A cabinet was constructed and left on a sidewalk in New York City. I was hidden inside and not reveal myself until someone assumed possession and brought the cabinet from the public space to a private space.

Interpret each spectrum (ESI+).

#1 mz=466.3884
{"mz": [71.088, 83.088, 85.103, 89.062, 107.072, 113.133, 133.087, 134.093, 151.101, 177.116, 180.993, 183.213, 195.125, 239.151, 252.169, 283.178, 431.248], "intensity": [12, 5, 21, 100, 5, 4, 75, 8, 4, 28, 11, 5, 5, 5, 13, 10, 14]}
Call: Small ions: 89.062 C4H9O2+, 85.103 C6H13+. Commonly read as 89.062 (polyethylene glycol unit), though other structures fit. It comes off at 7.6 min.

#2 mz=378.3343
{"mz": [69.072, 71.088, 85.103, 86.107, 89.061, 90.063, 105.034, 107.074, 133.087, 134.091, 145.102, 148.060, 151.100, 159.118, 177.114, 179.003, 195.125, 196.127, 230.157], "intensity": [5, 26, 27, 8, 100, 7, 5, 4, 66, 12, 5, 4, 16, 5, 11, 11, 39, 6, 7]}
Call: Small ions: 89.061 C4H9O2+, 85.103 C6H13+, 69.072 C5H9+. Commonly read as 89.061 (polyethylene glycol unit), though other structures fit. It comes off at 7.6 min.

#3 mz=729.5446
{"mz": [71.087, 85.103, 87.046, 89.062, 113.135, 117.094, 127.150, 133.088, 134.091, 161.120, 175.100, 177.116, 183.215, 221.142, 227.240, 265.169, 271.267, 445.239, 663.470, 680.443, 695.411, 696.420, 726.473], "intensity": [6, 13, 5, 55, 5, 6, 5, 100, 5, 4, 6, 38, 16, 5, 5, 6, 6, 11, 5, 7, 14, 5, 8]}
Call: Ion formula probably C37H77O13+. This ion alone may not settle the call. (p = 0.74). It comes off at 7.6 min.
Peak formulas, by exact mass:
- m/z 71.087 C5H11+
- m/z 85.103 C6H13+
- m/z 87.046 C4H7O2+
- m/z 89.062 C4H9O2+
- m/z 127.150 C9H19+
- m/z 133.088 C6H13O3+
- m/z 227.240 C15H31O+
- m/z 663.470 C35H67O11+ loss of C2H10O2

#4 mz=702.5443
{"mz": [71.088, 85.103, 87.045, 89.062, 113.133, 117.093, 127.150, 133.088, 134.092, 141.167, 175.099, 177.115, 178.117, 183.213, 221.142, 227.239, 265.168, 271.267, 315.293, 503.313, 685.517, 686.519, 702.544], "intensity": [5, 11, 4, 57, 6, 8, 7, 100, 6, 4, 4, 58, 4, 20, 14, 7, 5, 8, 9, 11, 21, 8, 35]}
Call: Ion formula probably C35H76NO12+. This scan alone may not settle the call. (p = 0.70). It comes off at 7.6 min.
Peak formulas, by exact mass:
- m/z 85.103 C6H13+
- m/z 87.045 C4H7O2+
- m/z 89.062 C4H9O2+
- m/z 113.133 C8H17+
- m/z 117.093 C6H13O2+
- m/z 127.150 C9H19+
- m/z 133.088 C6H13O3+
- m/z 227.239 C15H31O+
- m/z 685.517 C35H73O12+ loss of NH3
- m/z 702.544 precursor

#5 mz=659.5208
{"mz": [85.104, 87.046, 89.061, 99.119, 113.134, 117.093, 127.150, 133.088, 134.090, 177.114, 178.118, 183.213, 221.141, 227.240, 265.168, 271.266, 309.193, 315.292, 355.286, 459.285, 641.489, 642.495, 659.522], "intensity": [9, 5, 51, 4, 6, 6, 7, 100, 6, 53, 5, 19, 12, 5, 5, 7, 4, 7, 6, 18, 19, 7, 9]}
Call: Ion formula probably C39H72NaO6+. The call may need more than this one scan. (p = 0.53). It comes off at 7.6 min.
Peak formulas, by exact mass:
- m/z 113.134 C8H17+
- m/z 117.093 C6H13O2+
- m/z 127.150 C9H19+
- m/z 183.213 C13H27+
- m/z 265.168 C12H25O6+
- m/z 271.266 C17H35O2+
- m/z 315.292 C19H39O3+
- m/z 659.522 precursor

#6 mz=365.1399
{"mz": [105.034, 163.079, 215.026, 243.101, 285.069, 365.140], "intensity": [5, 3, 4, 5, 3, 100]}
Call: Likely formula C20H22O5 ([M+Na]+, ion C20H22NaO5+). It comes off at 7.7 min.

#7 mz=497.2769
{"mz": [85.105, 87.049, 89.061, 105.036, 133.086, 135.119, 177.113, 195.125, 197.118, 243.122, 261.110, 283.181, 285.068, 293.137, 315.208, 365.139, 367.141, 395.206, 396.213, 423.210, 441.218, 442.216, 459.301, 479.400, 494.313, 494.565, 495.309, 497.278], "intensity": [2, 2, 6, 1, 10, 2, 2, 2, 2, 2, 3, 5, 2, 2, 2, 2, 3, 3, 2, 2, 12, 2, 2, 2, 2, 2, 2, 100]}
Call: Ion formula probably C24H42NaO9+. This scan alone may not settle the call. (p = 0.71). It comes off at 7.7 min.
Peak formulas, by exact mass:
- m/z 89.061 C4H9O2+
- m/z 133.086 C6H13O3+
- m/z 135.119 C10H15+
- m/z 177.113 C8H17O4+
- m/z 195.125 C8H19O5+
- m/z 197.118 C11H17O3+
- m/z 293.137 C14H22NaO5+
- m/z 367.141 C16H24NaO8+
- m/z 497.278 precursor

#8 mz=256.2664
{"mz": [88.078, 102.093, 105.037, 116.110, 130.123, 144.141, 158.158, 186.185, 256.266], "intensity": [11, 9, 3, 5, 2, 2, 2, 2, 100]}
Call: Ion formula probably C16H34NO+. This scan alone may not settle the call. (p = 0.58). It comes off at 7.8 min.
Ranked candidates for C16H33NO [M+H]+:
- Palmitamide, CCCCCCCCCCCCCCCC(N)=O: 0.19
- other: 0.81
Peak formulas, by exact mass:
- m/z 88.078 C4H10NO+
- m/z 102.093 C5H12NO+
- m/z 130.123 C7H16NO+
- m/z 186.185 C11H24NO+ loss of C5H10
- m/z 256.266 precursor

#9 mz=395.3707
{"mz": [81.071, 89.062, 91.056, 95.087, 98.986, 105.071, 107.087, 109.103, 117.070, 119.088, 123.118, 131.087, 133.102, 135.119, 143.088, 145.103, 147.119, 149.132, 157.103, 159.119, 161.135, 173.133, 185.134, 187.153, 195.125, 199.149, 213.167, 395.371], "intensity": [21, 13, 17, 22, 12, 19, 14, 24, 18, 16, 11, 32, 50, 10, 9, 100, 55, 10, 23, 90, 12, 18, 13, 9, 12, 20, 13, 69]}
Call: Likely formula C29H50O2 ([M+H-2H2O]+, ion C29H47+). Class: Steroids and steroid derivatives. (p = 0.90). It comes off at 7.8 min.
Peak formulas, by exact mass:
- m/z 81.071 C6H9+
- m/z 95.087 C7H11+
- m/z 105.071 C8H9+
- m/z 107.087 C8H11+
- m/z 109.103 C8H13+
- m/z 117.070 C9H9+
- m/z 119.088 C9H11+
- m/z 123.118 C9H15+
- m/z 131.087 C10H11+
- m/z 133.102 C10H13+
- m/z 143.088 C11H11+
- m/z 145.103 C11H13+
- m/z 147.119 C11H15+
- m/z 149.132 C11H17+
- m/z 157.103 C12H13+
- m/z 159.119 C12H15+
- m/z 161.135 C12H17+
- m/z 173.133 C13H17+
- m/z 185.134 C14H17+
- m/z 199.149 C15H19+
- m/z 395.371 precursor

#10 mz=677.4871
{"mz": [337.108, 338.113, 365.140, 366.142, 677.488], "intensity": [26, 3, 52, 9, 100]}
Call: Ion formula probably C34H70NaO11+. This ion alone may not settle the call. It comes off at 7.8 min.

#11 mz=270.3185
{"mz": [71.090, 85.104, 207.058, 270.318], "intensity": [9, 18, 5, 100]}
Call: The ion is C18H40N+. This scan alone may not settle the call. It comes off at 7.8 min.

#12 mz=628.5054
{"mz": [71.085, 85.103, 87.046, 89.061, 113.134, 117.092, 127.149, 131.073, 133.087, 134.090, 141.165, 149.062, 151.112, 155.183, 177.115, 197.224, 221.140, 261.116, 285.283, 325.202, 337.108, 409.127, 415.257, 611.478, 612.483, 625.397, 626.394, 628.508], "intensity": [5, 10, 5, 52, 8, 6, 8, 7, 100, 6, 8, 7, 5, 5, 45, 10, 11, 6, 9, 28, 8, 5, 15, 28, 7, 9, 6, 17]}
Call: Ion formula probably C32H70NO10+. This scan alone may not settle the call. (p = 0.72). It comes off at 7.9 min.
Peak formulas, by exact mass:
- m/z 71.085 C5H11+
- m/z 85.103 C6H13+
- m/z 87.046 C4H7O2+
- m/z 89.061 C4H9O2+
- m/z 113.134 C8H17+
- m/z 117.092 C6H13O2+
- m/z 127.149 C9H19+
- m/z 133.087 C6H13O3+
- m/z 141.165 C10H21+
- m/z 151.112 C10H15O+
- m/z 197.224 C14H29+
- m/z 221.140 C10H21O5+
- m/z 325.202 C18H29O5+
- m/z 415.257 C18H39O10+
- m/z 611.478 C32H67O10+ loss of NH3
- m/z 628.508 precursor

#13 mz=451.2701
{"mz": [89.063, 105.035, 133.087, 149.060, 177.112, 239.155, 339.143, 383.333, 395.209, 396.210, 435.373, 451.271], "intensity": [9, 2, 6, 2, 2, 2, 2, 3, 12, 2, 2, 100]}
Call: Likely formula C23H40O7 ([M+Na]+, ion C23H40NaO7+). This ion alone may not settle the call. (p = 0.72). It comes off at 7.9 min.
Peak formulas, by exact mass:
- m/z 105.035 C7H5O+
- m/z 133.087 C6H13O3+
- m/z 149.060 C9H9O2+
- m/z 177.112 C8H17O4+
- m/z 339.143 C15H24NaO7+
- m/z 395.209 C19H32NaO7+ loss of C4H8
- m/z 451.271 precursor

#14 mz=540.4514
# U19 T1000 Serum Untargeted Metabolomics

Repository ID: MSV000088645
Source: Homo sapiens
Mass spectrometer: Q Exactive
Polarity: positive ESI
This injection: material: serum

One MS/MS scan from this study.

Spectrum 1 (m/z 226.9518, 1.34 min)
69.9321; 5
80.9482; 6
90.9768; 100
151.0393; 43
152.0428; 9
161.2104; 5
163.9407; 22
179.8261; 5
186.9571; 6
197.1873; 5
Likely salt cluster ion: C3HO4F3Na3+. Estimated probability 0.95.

Often the city seems to be ours alone to experience and we assume that it is in turn ours for the taking. This sensibility is made evident in the U.S. by the often-quoted phrase, “Possession is 9/10 of the law.” This means that the person who is not in possession of an item must prove that it is rightfully theirs. As each of us navigates the city we perceive the occurrences that we come into contact with to be unique to ourselves. This seems rational as each person observes events from a specific vantage point. These observations become confused by the witness because s/he interprets those public experiences through the filter of the their personal histories. For example, one person sees an event to be a hostile confrontation while another will see it is a playful exchange. As we experience the city we lay claim to our interpretations and often make the assumption that things are as they appear to us to be. The burden of proof then rests upon another to prove that this is not so. Nowhere is this more evident than when something that may be private property is placed in a public space. A person is not sure how to look at the object at first, but will usually fall back on the golden rule of U.S. culture (finders keepers, losers weepers) and claim it to be theirs. I am hoping to subvert the “finder’s” personal space by claiming it to be my own public space. This project was done for the 2008 Conflux Art Festival in New York City.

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